Bond lengths finally explained

Bond lengths finally explained
08 February 2021 - Calculate it.

Why exactly does the carbon hydrogen bond length decrease from 1.099 to 1.070 angstrom in the series ethane, ethylene to acetylene? According to common wisdom it has to do with orbital hybridization. As the hybridization changes from sp3 to sp2 to sp in the carbon atoms of those molecules, the s-character increases and the p character decreases. Because of the particular shapes of s and p orbitals meaningful s-s orbital overlap requires shorter bond lengths compared to the corresponding p-p orbital overlap. In a recent article Vermeeren, Bickelhaupt and Fonseca Guerra want us to change this view (DOI). Based on theoretical calculations they do not look at hybridization but rather at Pauli exclusion as the main cause.

For the explanation you may want to sit down. Before they deal with Pauli exclusion they first eliminate strain energy as another potential driver. After all, compared to the two hydrogens in acetylene, the 6 hydrogen atoms in ethane tend to crowd each other and a longer carbon carbon bonds surely helps to keep them at a distance. The bond-dissociation energy can be taken as the sum of the strain energy and the so called internal energy but the authors point out that in DFT calculations the strain energy is just a fraction of the larger internal energy.

The internal energy can also be broken down into components parts. They are first of all an electrostatic interaction. The orbital interaction energy is the result of the formation of a chemical bond when two molecular orbitals approach with each a single electron, a.k.a. a SOMO. Imagine two methyl radicals approaching each other to form ethane. Both parts contribute positively to bond formation. That leaves the third part, the Pauli repulsion.

Is this a vague term? Wikipedia does not think it warrants a dedicated page and instead it is mentioned in the context of a concept called exchange interaction. It also gets thrown in the same box as steric repulsion. It is certainly related to the Pauli exclusion principle which states that it is impossible for two electrons of a poly-electron atom to have the same values of the four quantum numbers. In any event, the repulsion whatever you call it, prevents two atoms occupying the same space and at short bond lengths it is always a destabilizing force.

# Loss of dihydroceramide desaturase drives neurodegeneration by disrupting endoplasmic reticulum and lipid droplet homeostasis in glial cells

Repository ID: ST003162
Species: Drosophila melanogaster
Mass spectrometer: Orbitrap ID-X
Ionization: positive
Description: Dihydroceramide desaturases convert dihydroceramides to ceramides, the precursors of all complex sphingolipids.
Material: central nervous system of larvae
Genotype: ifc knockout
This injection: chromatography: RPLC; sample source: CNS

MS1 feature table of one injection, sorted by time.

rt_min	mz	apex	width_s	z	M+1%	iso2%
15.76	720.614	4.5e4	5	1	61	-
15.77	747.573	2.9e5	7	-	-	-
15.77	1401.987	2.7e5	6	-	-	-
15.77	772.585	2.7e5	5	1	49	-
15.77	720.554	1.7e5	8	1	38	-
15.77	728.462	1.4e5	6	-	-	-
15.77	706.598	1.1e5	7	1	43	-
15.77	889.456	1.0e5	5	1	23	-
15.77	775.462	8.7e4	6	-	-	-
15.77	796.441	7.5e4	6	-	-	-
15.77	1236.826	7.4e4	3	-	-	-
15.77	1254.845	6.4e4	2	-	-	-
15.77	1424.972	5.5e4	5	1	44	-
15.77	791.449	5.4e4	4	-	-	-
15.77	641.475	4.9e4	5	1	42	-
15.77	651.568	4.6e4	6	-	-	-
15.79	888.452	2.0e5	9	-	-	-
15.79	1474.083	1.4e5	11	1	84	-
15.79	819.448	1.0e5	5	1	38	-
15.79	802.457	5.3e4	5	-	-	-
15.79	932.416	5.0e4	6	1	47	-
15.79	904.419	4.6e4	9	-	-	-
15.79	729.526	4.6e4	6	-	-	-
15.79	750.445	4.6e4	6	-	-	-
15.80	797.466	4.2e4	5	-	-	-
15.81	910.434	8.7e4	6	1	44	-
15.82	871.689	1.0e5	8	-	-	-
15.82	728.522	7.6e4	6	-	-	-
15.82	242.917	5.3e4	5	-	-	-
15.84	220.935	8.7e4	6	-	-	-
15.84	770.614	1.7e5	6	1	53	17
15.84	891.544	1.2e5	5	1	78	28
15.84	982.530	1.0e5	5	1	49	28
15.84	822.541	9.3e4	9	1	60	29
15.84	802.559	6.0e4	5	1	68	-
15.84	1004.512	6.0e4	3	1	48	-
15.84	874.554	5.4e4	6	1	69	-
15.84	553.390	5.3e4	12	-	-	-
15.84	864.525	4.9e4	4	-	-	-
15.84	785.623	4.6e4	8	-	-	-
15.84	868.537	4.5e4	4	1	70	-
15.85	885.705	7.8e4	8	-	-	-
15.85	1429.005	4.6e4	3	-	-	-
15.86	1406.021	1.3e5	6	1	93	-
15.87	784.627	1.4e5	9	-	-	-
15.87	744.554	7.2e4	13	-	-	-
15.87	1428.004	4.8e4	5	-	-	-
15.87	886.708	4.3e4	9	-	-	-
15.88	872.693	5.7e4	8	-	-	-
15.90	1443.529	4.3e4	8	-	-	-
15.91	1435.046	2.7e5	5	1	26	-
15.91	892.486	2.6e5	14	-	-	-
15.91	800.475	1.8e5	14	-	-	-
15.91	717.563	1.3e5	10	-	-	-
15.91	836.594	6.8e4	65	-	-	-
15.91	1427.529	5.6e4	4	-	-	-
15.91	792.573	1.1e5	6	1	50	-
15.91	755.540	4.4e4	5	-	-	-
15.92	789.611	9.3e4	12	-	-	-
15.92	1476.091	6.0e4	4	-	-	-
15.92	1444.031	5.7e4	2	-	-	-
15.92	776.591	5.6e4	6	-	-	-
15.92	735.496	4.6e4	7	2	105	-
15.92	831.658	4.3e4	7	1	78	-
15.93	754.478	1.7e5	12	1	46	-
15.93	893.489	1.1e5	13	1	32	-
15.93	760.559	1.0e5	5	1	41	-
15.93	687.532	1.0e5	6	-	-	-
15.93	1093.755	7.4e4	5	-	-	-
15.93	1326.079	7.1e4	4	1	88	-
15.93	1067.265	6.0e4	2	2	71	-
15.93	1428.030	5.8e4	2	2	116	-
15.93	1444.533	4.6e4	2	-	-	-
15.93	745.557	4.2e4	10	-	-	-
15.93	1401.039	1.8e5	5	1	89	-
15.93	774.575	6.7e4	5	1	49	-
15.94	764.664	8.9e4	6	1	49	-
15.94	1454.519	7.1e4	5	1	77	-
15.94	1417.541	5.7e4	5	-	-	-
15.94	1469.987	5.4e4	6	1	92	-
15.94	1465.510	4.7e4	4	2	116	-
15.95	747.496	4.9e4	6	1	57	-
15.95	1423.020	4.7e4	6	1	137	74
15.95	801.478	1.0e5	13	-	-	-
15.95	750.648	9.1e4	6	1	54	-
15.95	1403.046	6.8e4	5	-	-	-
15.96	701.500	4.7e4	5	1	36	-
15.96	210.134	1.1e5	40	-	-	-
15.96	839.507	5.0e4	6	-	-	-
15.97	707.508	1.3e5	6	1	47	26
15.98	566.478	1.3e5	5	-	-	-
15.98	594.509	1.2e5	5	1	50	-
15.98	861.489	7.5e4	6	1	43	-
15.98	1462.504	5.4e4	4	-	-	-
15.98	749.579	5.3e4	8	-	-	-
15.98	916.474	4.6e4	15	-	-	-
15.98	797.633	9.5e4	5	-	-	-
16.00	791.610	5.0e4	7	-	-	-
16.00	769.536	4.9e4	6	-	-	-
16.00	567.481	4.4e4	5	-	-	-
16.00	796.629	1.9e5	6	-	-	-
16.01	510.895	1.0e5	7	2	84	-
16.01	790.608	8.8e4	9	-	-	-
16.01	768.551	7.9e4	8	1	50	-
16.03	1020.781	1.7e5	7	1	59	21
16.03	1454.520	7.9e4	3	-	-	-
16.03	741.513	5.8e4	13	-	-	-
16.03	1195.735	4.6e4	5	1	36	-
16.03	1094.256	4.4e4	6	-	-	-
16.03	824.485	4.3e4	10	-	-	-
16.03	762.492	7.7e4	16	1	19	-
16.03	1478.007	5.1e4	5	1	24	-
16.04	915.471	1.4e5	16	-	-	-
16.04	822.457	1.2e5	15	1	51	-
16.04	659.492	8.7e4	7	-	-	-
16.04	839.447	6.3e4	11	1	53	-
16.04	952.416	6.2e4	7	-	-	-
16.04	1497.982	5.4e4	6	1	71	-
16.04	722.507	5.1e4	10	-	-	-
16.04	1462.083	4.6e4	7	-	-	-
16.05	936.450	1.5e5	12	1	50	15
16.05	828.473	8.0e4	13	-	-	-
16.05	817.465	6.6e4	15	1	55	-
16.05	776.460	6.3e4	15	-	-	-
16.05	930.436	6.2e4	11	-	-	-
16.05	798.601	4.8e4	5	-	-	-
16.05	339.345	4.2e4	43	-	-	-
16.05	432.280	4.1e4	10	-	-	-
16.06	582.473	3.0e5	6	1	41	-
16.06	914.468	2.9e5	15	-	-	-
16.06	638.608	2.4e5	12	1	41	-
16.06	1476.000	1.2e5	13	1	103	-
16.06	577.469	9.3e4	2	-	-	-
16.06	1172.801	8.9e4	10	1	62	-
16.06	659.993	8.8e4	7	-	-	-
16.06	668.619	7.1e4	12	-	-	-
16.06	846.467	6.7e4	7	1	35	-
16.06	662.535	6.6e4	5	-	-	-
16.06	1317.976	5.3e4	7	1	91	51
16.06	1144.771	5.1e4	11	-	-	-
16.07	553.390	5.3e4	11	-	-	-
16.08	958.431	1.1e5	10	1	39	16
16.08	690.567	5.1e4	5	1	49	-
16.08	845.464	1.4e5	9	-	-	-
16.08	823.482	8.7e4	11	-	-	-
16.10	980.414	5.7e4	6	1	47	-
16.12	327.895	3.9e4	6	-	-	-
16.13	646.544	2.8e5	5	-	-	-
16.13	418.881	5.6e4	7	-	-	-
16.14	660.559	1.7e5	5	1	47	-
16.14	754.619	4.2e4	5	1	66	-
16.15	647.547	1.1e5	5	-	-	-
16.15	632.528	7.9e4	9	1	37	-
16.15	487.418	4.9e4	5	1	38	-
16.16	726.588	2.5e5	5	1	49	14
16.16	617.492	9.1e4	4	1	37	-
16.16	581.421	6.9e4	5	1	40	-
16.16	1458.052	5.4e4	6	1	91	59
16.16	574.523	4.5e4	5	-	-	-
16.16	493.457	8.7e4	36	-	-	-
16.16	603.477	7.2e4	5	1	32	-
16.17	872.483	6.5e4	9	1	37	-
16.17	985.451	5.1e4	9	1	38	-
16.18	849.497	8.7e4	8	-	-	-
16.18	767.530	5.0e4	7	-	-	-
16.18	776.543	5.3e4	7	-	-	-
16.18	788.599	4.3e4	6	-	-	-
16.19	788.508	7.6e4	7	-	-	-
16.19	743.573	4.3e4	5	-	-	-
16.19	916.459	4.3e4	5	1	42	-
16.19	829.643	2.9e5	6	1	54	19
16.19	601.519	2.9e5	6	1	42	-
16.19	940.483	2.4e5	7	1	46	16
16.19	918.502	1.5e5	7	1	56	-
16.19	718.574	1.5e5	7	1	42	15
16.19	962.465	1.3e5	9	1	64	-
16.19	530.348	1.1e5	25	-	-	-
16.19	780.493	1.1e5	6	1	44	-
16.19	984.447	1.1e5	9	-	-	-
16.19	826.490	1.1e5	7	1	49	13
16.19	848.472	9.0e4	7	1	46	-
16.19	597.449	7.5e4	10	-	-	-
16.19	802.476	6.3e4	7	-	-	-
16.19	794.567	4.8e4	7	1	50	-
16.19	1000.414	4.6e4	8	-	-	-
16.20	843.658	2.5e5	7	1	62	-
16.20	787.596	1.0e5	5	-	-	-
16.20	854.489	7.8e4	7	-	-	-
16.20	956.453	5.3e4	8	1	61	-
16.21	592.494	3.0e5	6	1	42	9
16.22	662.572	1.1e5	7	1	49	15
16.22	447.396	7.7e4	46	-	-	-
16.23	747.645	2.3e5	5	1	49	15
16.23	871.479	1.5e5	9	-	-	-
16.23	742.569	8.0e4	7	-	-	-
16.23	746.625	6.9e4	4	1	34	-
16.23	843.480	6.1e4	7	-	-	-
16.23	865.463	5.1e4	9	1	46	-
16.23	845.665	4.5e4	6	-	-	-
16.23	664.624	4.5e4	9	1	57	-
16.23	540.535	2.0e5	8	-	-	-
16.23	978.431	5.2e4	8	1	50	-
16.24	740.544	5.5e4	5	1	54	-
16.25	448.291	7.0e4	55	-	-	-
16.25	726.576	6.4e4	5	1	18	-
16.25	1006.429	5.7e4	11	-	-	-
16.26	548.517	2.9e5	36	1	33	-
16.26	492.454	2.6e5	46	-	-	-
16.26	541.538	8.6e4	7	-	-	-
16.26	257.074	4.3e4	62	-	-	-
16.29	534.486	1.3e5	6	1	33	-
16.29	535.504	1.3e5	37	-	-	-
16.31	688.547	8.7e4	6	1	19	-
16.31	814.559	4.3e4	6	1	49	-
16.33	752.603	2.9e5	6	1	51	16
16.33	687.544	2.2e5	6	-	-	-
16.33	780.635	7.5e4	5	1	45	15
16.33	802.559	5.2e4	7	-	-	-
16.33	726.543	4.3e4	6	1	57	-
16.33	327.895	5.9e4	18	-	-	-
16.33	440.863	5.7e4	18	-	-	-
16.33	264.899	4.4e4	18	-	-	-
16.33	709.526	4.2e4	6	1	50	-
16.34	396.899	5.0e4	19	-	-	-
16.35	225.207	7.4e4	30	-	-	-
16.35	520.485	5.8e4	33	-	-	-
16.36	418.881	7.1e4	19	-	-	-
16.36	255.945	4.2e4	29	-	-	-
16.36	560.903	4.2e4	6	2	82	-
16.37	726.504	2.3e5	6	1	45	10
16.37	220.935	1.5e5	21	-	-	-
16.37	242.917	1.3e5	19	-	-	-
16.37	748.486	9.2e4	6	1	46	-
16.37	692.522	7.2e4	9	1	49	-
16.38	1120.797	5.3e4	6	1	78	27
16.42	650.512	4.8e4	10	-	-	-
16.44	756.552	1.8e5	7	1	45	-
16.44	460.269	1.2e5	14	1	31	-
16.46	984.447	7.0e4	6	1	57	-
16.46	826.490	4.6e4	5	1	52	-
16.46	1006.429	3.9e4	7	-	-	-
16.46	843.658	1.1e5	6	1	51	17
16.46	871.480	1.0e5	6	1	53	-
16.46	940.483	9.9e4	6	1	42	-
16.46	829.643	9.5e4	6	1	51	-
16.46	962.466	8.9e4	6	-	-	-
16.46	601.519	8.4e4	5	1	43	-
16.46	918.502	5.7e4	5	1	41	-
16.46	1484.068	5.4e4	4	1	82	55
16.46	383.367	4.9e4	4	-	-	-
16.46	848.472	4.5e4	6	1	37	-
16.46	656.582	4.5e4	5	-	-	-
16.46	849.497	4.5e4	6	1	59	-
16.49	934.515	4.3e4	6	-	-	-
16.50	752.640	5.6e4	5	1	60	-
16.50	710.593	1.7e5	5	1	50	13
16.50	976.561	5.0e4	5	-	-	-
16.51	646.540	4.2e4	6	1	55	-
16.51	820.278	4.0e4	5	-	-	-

Then which of the three components is driving the bond lengths? The article first describes where on the carbon to hydrogen axis the orbital overlap reaches a maximum. It turns out this maximum is situated at much shorter distances than the actual bond lengths with much larger variation in values as well. This pretty much rules out orbital interaction energy as a main driver. In a second plot, this time of bond length against bond energy Pauli clenches the deal as it is the only component that actually decreases in the order ethane > ethylene > acetylene.

The only thing to do next is substitute Pauli repulsion with coordination number and all the chemistry textbooks can be rewritten, the authors suggest in conclusion. I did not check all my now obsolete textbooks (I can throw out my copy of Jolly's Modern Inorganic Chemistry and Advanced Organic Chemistry by Carey/Sundberg all from 1985) but at least Jerry March dodges the bullet. In his Advanced Organic Chemistry (again 1985) He writes "however, other explanations have also been offered and the matter is not completely settled". Or should he have written "and more explanations will be offered in the future"?